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Effects of Landscape Position, Rainfall, and Tillage on Residual Herbicides

Published online by Cambridge University Press:  20 January 2017

James R. Moyer
Affiliation:
Agriculture and Agri-Food Canada, Lethbridge Research Centre, 5403 1st Avenue South, Lethbridge, Alberta, Canada T1J 4B1
Gerald Coen
Affiliation:
Agriculture and Agri-Food Canada, Lethbridge Research Centre, 5403 1st Avenue South, Lethbridge, Alberta, Canada T1J 4B1
Robert Dunn
Affiliation:
Alberta Agriculture and Rural Development, 5401 1st Avenue South, Lethbridge, Alberta, Canada T1J 4V6
Anne M. Smith
Affiliation:
Agriculture and Agri-Food Canada, Lethbridge Research Centre, 5403 1st Avenue South, Lethbridge, Alberta, Canada T1J 4B1
Corresponding
E-mail address:

Abstract

The effect of soil properties and weather on herbicide persistence and injury to following crops were studied at a site near Lethbridge, Alberta, Canada, with undulating topography that included no-tillage and conventional tillage systems on adjacent fields. Soil pH ranged from 5.2 (lower slope no-tillage) to 7.8 (upper slope conventional tillage) and soil organic matter content ranged from 2.3% (upper slope conventional tillage) to 4.4% (lower slope no-tillage). During the years when the experiments were conducted rainfall ranged from < 50% of normal to > 150% of normal. During dry years atrazine and metsulfuron severely injured wheat and lentil crops, seeded 1 yr after herbicide application, on upper slope locations. The most severe injury occurred on the upper slope conventional tillage location. In years with high rainfall, no crop injury occurred 1 yr after atrazine and metsulfuron application on either upper or lower slope locations in both tillage systems. Imazamox plus imazethapyr caused almost 100% injury in the lower slope position in the no-tillage system (pH 5.2) in the driest year. Following-crop injury due to the imidazolinone herbicides decreased with increasing rainfall and increasing soil pH. The most severe injury to following crops seemed to occur when herbicide dissipation was dependent on microbial activity and rainfall was below normal.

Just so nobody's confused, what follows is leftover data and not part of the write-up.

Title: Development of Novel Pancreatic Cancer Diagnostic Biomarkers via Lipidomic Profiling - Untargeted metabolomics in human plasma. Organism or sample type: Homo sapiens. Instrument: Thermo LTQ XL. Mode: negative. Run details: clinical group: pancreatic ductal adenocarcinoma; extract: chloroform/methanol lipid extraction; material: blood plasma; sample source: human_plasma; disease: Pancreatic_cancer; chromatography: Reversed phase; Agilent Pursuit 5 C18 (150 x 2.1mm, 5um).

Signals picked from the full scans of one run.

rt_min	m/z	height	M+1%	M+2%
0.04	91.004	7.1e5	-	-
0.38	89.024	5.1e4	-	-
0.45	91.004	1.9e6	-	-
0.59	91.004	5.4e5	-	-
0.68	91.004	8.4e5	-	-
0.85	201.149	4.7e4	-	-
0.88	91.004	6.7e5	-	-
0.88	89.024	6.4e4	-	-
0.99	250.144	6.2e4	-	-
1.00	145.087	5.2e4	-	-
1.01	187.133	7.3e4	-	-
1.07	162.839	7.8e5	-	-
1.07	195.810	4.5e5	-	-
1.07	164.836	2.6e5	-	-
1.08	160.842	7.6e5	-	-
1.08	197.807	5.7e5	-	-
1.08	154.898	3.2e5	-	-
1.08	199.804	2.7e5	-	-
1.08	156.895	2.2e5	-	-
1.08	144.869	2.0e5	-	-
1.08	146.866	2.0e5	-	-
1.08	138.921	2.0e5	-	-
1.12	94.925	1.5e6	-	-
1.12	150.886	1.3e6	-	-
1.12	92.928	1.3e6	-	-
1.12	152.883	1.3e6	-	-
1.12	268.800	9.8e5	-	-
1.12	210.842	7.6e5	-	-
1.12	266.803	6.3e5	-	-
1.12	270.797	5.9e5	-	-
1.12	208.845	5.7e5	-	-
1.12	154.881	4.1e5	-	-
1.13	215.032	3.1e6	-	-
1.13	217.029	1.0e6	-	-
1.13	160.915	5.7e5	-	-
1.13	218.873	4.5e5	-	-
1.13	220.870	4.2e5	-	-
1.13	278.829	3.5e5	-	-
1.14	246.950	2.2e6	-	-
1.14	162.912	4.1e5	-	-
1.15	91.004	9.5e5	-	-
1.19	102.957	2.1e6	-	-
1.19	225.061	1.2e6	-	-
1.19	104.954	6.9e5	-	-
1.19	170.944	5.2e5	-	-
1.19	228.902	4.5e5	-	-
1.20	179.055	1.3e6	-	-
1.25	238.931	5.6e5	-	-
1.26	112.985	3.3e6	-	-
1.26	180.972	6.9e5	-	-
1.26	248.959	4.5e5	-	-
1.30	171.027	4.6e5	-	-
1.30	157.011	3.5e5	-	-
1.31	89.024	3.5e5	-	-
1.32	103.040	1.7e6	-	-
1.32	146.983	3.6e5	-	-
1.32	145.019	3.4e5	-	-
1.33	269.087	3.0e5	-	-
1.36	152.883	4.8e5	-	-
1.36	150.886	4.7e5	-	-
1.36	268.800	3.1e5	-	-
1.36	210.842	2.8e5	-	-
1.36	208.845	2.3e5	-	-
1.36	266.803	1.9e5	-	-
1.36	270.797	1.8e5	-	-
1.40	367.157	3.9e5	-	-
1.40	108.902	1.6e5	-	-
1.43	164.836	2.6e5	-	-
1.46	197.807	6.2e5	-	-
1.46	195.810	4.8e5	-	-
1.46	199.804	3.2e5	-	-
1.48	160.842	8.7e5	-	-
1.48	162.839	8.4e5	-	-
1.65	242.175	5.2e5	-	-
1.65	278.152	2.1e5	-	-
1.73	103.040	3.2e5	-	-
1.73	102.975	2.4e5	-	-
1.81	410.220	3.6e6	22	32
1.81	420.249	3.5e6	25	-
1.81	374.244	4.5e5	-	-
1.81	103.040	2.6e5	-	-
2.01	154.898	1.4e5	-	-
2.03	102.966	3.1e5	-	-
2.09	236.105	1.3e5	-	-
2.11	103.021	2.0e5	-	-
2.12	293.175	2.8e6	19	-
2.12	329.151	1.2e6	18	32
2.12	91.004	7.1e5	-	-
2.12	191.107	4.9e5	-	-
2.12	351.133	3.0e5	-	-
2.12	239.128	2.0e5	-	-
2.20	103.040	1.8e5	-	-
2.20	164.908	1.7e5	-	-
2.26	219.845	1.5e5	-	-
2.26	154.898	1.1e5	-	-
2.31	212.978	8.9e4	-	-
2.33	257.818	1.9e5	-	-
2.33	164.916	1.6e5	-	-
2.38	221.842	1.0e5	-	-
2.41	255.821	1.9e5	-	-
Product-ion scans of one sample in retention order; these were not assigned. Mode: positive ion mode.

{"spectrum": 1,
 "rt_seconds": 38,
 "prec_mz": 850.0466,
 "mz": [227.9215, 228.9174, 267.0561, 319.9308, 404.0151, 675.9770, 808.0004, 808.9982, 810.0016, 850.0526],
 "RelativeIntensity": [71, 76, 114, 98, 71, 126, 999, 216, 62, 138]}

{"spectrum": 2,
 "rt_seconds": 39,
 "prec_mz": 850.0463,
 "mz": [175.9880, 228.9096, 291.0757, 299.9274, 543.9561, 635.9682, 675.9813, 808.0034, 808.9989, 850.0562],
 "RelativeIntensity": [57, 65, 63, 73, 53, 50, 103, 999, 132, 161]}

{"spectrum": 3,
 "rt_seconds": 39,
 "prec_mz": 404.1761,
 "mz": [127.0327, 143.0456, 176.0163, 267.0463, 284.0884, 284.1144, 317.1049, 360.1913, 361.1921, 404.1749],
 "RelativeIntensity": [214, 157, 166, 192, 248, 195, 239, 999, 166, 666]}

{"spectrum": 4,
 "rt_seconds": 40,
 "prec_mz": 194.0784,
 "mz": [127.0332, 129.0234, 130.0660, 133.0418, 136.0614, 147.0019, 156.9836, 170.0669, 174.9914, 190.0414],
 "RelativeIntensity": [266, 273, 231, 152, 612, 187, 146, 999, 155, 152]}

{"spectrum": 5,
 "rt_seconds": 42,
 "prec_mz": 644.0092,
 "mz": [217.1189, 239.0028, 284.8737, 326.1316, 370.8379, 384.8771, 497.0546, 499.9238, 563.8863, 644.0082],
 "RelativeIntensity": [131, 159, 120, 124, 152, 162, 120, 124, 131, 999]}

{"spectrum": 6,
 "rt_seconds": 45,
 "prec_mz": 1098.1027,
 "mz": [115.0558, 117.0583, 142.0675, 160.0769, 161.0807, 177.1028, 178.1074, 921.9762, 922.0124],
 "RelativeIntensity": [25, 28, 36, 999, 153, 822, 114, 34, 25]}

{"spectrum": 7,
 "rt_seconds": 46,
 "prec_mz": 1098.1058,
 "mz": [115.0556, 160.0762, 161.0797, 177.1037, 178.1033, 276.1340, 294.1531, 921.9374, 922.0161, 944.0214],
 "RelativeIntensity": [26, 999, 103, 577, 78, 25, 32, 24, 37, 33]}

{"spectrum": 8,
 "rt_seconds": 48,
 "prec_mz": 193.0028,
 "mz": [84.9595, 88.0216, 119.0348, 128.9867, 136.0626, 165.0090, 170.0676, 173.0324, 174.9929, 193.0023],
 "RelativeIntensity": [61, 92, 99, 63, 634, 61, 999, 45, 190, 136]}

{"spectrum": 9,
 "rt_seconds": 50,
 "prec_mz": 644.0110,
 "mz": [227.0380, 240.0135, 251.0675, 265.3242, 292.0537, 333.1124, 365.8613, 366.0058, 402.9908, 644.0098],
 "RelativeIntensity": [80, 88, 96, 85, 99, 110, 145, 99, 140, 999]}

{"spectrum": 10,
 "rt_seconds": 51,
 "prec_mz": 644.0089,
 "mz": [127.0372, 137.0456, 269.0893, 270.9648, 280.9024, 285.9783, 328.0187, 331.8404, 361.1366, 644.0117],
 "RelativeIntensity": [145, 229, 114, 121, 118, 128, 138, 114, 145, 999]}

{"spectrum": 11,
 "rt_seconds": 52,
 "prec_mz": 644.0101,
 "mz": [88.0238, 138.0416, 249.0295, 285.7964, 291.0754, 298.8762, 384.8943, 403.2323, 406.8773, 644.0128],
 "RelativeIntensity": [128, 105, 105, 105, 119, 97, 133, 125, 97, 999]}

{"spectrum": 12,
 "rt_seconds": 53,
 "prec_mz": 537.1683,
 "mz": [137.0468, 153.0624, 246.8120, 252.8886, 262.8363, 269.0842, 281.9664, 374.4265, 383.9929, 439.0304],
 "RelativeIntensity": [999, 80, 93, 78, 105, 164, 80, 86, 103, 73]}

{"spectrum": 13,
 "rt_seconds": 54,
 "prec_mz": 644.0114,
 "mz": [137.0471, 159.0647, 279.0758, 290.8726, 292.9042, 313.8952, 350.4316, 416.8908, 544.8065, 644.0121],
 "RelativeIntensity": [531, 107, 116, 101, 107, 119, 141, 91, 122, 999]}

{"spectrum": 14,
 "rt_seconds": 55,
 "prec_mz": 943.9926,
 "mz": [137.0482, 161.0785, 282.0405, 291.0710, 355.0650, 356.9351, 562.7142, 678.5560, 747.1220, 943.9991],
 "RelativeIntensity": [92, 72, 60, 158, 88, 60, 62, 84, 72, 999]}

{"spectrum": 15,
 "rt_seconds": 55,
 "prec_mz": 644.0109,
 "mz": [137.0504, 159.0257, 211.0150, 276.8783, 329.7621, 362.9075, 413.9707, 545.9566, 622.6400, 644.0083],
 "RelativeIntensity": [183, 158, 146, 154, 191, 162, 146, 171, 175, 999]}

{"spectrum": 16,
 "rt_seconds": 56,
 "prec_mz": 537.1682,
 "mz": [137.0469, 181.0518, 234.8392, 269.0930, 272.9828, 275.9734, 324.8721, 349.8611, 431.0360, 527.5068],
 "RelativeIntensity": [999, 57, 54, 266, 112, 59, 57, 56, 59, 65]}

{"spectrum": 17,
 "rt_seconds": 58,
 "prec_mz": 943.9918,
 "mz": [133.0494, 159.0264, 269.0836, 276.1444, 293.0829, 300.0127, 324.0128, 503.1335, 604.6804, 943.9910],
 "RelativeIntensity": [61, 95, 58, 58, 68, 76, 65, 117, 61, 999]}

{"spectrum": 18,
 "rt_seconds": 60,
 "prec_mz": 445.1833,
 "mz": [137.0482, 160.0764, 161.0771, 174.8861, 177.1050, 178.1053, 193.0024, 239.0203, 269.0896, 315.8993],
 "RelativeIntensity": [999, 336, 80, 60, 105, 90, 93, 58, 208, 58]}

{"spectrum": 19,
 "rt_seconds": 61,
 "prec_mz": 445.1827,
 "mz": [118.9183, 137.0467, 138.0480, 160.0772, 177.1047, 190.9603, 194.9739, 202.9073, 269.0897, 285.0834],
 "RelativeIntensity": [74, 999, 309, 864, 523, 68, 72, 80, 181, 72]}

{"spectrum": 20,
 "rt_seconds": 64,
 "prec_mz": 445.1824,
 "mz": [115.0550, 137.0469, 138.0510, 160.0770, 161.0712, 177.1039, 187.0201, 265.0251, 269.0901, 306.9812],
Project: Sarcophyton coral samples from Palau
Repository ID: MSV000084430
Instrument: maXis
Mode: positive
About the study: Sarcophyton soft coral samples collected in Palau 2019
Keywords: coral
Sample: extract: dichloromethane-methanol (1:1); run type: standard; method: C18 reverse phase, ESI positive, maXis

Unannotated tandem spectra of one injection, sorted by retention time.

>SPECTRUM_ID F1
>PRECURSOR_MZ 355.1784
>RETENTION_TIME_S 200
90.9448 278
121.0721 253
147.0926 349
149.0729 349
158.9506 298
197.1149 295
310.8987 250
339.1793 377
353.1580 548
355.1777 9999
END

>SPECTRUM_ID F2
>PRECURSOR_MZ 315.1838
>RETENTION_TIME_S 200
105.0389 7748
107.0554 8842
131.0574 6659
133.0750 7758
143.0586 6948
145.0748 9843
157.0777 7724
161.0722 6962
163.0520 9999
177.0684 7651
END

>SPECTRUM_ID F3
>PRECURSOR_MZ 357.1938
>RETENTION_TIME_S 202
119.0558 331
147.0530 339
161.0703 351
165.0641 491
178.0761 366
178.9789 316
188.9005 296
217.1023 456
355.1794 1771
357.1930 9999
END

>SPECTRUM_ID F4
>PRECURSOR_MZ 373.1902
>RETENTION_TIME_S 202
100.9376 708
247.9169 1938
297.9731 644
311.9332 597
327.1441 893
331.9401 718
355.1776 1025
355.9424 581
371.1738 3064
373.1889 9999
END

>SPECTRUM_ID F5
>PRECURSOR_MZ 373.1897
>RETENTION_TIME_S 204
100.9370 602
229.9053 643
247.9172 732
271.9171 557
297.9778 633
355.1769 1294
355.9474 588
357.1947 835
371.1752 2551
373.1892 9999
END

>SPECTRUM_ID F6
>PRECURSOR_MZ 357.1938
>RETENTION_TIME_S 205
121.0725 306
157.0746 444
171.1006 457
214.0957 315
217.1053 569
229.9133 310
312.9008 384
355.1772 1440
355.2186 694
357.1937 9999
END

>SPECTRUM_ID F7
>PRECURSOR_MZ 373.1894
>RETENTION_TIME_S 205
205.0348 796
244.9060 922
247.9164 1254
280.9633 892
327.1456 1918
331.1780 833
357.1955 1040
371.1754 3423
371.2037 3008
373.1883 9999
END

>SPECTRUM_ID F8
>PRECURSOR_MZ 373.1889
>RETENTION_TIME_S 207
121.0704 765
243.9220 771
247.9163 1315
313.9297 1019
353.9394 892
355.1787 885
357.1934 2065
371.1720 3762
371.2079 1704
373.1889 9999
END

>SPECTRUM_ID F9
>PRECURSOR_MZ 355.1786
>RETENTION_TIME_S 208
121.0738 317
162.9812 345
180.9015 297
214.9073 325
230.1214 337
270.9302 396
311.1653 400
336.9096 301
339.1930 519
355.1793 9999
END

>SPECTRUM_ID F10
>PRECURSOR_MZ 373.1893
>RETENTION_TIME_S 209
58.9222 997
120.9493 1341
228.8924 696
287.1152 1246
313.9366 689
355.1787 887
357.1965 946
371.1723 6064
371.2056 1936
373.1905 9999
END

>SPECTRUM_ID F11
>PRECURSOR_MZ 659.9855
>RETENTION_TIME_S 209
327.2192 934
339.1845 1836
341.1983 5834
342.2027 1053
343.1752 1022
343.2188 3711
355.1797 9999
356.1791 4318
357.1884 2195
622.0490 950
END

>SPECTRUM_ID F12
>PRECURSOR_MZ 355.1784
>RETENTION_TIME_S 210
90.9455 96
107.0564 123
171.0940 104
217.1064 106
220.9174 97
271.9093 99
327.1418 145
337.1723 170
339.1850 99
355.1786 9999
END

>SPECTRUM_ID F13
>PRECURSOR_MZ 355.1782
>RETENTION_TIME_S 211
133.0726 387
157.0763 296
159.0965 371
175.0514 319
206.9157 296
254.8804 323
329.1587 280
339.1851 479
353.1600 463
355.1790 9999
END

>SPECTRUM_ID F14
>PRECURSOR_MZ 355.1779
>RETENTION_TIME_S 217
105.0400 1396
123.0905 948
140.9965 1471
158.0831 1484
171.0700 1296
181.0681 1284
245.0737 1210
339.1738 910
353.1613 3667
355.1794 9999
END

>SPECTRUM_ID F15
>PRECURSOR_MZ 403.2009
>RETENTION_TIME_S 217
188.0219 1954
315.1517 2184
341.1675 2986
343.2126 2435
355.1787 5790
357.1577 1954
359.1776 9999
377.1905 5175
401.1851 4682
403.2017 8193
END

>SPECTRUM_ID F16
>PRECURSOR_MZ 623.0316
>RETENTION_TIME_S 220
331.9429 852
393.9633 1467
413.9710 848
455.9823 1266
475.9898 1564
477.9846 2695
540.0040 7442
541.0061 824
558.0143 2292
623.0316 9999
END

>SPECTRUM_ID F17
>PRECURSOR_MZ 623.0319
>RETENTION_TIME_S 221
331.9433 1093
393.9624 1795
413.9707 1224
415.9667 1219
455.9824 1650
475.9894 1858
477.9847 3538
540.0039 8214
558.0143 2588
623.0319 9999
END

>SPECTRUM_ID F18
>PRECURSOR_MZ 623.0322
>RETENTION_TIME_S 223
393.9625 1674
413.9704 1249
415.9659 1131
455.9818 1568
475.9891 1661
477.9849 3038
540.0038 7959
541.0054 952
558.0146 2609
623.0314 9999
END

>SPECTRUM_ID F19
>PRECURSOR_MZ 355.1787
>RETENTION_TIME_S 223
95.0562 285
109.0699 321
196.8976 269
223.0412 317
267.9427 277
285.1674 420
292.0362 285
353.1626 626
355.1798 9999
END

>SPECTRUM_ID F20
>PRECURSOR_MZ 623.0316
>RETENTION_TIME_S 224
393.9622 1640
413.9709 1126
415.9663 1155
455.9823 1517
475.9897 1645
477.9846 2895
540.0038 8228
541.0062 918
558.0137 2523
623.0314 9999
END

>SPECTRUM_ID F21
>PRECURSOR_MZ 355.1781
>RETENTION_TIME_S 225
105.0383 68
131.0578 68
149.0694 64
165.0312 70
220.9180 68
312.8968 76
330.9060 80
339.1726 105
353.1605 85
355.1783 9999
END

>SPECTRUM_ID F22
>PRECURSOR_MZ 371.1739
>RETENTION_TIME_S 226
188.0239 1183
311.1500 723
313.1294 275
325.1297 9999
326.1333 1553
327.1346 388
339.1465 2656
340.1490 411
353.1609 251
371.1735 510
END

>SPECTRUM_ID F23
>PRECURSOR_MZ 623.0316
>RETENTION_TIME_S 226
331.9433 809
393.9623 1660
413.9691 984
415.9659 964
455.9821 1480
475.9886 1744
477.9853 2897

El efecto de las propiedades del suelo y el clima en la persistencia del herbicida y el daño en cultivos subsecuentes se estudió en un sitio cercano a Lethbridge, Alberta con topografía ondulante que incluyó sistemas de cero labranza y labranza convencional a campos adyacentes. El pH del suelo varió de 5.2 (en la parte inferior de la ladera sin labranza) a 7.8 (en la parte superior de la ladera con labranza convencional) y el contenido de materia orgánica del suelo varió del 2.3% (parte superior de la ladera con labranza convencional) a 4.4% (parte inferior sin labranza). Durante los años que los experimentos se llevaron al cabo, la precipitación varió entre < 50% de la normal hasta > 150% de la normal. Durante los años de sequía el atrazine y metsulfuron dañaron severamente el trigo y el cultivo de lenteja sembrada un año después de la aplicación del herbicida en los sitios localizados en la parte superior. El mayor daño ocurrió en los sitios ubicados en la parte de más arriba de la ladera con labranza convencional. En los años con mayor precipitación no se dañó el cultivo un año después de que se aplicó atrazine y metsulfuron ni en sitios inferiores ni superiores, en ambos sistemas de labranza. El Imazamox más imazethapyr causaron casi 100% de daño en la posición de más abajo en el sistema de cero labranza (pH 5.2) en el año más seco. El daño atribuible a los herbicidas con imidazolinone en el cultivo subsecuente disminuyó con el incremento de las lluvias y del pH del suelo. El mayor daño a los cultivos subsecuentes ocurrió cuando la disipación del herbicida, dependió de la actividad microbial y la precipitación fue más baja de lo normal.

Type
Weed Management—Other Crops/Areas
Copyright
Copyright © Weed Science Society of America 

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